May 16, 2016

Seven days in the book world with Aaron Cance

Aaron knows all things book.  Whilst working for various bookstores (most recently King's English) he also earned in BA in English Lit and an MA in British and American Lit. He writes, he's a dab hand in the kitchen and now he runs the Printed Garden in Sandy, Utah. He and his young family divide their time between Utah and family back in Wisconsin. Here is Aaron's week in his own words. 

My reading week started by tearing through the last half of The Second Life of Nick Mason by Steve Hamilton, a book that's so ridiculously good that that I’m somewhat ashamed not to have found this talented writer’s work earlier.  With a hard, spare prose that would do any crime writer of the fifties proud, he cinches up the suspense a little tighter in each successive chapter until the reader is almost gasping for breath, struggling, with the book's namesake-protagonist, to work all the angles and think through, and beyond, every new hair-raising situation he’s put into.  This also appears to be the first in a series, so I fully expect to run into Nick Mason again.

Whenever I finish a novel, I always try to pepper my reading with some shorter prose or poetry for a couple days.  Whether I've been reading something difficult, intense, frightening, or funny, it's nice to create a couple day's buffer between books.  Of late, I've been filling this gap with pieces from the John Fowles book Wormholes:  Essays and Occasional Writings.  This caught my eye in a secondhand shop some months ago, and I've been pecking away at it piecemeal.  This week's dabblings were his 1964 essay "I Write Therefore I Am" and a piece he wrote in 1986, "The Lost Domaine of Alain-Fournier."  Recently a poetry judge for a contest held by 15 Bytes, an online Utah Arts journal, I also took the opportunity to revisit 88 Maps by Rob Carney, the collection of poetry that I most enjoyed of the work submitted.  We work on a deadline and I wanted to spend more time with this delightful collection.

After a couple nights of this, I eagerly tore into my next novel, Christopher Buehlman's The Suicide Motor Club (a June 7th release).  I was introduced to Christopher Buehlman's work a number of years ago by a friend who (very accurately) described him as "the greatest horror fiction writer you've never heard of."  A number of years and a few novels later, I've become a big admirer of his work, and was thrilled when this new book popped onto the periphery of my reading radar.  Buehlman's an extraordinarily clever writer, and a master of literary slight-of-hand, and has not only delivered some serious chills in his books, but has driven them home so concretely that I've just about lurched forward out of my reading chair on a couple occasions.  I started my Christopher Buehlman addiction with a work called The Necromancer's House, and still give it to anyone who's willing to try it.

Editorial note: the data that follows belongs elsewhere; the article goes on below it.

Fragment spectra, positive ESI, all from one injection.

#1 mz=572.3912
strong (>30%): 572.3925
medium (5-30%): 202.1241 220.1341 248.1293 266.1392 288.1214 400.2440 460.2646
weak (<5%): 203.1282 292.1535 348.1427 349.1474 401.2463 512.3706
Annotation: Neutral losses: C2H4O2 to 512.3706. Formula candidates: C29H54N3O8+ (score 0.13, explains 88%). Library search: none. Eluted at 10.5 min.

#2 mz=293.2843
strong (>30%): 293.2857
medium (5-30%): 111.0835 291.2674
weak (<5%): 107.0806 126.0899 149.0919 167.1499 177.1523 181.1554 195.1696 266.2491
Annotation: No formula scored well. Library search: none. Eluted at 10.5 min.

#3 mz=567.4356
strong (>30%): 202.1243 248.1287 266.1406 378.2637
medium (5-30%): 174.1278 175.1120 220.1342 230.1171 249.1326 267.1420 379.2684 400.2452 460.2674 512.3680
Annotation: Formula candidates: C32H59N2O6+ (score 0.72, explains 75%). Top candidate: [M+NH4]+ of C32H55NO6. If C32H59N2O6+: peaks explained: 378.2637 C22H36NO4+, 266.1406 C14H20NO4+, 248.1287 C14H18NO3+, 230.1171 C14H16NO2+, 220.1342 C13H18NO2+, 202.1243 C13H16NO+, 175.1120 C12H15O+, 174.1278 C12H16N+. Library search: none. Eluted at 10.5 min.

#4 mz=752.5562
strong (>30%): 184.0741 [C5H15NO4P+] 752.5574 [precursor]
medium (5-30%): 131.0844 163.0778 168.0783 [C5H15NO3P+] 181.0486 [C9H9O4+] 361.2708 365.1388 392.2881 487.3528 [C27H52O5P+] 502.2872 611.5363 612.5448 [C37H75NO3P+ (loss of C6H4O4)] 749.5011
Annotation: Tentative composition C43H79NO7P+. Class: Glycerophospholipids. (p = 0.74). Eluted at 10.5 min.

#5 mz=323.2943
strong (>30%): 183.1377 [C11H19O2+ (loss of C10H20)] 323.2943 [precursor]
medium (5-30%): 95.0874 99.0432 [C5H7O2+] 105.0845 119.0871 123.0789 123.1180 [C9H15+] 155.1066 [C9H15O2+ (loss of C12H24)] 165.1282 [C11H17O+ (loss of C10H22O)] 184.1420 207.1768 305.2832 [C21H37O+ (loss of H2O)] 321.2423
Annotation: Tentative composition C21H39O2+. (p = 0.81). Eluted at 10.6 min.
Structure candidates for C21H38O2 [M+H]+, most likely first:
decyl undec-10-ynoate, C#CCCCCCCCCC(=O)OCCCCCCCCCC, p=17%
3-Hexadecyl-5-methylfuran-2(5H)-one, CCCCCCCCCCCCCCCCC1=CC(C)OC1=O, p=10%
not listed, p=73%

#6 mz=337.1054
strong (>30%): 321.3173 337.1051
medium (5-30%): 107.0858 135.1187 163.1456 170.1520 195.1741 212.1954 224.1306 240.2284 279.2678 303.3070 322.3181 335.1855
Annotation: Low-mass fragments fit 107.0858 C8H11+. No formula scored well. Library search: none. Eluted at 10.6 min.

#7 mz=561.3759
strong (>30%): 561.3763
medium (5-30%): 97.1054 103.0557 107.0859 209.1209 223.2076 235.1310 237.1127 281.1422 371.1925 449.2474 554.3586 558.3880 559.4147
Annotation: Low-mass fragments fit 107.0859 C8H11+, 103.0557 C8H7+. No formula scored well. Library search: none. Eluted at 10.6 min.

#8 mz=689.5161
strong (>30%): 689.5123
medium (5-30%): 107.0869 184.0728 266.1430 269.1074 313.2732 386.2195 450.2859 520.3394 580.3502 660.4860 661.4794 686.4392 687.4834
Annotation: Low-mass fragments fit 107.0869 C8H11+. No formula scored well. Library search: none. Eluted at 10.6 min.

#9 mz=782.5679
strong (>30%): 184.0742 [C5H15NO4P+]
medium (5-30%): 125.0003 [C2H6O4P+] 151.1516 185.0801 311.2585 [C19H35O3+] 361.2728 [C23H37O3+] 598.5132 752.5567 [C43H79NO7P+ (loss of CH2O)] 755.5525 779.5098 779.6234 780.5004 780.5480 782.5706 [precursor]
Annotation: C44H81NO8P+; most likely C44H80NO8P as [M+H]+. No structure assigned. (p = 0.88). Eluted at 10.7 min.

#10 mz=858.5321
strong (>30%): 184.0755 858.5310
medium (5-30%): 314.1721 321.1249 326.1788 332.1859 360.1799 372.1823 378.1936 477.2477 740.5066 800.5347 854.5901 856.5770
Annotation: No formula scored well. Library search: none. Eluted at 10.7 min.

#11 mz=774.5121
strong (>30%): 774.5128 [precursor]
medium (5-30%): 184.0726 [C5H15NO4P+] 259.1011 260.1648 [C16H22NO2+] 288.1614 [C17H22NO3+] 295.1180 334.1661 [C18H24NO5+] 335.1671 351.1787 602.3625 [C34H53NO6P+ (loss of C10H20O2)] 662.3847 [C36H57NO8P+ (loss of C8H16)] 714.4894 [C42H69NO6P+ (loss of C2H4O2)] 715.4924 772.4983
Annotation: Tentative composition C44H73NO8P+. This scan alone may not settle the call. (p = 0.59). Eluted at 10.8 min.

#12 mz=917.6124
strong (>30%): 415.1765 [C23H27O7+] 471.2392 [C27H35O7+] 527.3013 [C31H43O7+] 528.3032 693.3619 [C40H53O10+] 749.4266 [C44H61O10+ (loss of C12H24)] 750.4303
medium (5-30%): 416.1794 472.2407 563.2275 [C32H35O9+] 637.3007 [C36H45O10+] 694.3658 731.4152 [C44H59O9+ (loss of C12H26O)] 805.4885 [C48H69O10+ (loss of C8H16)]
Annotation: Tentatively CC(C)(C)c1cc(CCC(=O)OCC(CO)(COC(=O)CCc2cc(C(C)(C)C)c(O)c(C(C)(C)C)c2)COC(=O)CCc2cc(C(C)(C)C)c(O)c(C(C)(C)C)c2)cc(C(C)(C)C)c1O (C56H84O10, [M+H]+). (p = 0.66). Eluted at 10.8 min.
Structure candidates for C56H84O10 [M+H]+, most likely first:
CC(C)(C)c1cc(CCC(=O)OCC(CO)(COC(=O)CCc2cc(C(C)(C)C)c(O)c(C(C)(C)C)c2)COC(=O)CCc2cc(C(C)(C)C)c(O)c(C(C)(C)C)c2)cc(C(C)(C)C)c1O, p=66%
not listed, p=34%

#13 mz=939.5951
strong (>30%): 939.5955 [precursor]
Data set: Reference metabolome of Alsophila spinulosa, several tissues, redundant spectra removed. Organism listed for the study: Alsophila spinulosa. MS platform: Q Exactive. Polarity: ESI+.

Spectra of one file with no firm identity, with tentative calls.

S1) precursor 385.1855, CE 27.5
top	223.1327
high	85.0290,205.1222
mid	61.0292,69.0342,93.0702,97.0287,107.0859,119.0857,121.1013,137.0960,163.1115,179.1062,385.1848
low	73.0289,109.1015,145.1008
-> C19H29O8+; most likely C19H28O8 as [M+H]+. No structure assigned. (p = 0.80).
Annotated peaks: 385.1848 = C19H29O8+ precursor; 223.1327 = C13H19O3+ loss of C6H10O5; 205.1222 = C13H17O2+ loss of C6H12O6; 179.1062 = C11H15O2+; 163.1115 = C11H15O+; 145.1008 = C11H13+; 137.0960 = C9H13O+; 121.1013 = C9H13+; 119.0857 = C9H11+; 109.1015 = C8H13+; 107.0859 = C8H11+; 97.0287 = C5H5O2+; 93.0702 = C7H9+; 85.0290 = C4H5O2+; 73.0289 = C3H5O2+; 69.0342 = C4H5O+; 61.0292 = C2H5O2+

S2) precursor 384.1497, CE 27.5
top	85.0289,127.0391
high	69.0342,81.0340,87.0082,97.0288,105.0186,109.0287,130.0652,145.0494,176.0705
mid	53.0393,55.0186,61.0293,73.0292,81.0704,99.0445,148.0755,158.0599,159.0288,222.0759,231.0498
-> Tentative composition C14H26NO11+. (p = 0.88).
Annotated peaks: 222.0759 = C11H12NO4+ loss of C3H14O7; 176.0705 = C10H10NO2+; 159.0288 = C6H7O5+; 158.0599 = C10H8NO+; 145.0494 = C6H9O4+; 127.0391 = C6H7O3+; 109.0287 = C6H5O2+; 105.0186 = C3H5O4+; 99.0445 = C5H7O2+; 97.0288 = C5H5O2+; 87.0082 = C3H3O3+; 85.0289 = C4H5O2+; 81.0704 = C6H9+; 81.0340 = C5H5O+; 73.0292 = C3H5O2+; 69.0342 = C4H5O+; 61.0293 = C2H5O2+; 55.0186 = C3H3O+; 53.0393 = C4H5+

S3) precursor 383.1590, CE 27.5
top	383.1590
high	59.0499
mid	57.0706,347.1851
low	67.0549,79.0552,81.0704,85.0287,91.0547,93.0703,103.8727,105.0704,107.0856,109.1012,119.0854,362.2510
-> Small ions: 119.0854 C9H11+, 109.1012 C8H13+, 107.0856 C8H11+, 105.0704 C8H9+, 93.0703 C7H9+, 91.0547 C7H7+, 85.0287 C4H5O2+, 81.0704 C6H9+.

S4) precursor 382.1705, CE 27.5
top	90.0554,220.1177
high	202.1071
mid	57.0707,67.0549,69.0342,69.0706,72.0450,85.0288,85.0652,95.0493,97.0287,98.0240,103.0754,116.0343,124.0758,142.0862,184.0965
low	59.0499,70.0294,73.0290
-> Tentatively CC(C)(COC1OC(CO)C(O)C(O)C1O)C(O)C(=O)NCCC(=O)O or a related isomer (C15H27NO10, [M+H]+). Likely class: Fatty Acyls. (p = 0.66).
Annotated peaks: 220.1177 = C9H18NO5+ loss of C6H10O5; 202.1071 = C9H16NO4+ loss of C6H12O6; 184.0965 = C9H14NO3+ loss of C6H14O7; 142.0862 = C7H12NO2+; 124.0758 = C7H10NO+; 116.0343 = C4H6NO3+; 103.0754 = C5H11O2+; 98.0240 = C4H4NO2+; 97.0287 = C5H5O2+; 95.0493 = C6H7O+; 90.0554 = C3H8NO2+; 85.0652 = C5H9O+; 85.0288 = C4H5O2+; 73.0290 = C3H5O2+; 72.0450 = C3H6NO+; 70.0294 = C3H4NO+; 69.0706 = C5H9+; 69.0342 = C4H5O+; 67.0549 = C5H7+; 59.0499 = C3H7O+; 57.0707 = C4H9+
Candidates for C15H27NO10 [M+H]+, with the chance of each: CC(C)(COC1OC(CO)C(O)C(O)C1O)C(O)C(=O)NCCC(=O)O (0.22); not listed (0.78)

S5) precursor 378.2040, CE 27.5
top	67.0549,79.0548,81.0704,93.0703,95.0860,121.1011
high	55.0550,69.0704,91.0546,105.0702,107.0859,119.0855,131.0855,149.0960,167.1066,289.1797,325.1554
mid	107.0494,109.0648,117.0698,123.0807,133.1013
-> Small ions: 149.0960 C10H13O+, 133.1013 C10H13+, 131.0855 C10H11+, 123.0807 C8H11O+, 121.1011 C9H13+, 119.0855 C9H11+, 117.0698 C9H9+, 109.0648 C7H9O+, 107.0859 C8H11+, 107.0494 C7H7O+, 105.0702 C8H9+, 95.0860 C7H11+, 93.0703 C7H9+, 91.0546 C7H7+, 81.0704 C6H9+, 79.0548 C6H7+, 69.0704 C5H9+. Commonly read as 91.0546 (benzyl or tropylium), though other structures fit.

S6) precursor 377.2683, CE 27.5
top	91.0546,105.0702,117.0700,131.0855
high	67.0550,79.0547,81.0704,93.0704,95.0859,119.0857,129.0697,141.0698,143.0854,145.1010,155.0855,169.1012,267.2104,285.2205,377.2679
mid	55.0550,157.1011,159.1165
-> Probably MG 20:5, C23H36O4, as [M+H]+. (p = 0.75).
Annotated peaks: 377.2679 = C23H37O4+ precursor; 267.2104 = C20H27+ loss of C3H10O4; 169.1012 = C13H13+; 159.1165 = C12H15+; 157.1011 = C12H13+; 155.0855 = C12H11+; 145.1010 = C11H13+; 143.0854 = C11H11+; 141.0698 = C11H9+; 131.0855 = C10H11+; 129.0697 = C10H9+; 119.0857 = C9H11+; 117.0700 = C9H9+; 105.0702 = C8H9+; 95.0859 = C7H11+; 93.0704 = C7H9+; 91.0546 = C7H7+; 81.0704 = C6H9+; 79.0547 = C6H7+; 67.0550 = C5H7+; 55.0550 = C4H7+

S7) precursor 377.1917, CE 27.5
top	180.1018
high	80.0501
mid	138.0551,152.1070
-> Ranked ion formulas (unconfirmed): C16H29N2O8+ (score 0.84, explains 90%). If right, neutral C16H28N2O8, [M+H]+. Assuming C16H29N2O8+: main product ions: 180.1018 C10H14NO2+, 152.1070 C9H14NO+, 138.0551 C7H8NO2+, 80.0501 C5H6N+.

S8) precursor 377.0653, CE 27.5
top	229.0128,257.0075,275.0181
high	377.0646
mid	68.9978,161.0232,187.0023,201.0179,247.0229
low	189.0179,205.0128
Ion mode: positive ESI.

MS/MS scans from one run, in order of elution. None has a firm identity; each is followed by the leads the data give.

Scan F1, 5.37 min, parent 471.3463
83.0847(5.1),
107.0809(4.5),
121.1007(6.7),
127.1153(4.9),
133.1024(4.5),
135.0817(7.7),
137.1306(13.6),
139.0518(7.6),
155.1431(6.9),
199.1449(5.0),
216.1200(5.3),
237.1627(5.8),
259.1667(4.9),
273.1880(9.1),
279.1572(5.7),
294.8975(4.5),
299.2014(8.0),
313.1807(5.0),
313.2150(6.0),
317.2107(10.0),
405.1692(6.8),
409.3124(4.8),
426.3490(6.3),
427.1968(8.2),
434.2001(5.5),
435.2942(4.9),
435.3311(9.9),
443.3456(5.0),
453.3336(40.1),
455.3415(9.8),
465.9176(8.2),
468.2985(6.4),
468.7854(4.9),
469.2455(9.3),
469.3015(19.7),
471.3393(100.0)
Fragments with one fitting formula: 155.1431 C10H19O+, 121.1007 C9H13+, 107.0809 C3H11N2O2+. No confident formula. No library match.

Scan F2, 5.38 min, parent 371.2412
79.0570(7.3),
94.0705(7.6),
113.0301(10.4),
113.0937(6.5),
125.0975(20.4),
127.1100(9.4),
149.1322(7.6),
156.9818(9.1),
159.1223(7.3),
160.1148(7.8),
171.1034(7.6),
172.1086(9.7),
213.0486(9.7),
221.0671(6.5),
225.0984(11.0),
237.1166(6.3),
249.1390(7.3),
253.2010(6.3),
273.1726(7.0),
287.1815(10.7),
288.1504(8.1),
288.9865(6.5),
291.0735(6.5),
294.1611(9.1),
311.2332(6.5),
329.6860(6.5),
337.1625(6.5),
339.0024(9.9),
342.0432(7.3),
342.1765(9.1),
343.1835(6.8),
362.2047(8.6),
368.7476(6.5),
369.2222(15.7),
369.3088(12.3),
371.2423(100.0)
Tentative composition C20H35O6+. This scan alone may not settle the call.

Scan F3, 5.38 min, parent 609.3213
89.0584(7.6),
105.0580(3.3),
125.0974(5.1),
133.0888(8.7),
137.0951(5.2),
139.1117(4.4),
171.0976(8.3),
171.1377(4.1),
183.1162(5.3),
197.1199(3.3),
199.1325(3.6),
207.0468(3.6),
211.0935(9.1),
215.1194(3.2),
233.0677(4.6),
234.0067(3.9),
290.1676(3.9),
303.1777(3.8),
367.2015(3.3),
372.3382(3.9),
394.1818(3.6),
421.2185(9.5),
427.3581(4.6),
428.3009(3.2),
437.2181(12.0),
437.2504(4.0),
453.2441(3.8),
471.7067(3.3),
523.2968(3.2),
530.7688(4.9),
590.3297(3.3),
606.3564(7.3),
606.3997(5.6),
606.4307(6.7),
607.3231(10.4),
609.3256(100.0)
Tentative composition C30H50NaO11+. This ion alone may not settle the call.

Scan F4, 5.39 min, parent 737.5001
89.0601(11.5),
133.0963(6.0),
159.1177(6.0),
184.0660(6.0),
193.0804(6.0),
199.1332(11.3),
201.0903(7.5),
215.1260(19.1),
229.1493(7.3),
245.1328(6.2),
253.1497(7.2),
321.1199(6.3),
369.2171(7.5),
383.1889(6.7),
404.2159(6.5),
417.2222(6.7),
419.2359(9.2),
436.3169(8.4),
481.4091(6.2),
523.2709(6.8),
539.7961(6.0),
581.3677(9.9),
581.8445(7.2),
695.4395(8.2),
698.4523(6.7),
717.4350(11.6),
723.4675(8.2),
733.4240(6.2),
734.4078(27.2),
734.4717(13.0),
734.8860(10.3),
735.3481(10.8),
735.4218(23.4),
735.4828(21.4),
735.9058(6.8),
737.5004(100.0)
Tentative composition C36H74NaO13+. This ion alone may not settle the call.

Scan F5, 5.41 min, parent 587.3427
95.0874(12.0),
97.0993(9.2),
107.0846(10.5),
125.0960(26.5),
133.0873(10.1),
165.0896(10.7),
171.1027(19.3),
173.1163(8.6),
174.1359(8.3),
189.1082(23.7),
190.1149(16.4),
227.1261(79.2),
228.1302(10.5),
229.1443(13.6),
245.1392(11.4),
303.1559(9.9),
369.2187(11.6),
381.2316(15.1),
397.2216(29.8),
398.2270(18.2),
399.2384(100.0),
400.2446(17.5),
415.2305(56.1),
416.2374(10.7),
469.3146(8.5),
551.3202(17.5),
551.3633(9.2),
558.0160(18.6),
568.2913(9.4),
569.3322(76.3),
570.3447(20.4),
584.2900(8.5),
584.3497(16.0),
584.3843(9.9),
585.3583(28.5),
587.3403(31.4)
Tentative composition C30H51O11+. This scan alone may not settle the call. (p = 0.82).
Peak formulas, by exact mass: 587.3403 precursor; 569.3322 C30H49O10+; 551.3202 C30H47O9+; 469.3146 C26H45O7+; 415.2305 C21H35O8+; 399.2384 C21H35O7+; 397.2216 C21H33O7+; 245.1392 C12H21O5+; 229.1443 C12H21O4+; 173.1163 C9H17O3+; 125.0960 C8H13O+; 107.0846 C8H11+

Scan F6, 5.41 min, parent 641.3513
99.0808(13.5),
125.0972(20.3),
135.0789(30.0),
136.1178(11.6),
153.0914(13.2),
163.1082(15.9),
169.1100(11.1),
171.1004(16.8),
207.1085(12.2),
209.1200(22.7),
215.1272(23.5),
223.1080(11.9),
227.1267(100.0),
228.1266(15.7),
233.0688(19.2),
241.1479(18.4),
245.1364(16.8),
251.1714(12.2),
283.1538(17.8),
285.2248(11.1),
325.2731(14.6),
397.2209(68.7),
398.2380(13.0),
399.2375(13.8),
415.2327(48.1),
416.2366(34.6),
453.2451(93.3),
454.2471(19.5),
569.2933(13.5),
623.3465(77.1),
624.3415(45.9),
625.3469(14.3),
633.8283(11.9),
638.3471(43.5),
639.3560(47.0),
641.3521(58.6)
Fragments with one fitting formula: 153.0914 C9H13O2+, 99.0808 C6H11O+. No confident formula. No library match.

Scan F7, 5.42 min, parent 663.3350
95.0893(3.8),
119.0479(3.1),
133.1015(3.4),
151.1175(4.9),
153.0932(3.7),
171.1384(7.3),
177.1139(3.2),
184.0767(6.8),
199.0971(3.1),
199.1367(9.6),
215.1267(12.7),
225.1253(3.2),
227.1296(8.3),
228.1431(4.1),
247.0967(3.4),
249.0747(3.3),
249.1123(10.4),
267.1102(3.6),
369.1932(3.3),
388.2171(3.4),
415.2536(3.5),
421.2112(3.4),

Every Thursday morning, we have a children's story-time at my shop.  This week I read Bear's Loose Tooth by Karma Wilson and Jane Chapmen, I Don't Want to Be a Frog by Dev Petty, and Fox in the Dark by Alison Green.  All three are favorites of mine, and were well received by their audience.

Last, but not at all least, this week, I've gotten a daily dose of How to Train Your Dragon Book 6:  A Hero's Guide to Deadly Dragons, as my wife and I have been working our way through Cressida Cowell's popular series with our daughter during our own nightly story-time.

Aaron's week in a nutshell

The Second Life of Nick Mason (May 2016)
Wormholes:  Essays and Occasional Writings (1998)
88 Maps (2015)
Bear's Loose Tooth (2011)
I Don't Want to Be a Frog (2015)
Fox in the Dark (2010)
The Suicide Motor Club (out June 7th)
(and, nightly)
How to Train Your Dragon Book 6:  A Hero's Guide to Deadly Dragons (2010)

More at The Printed Garden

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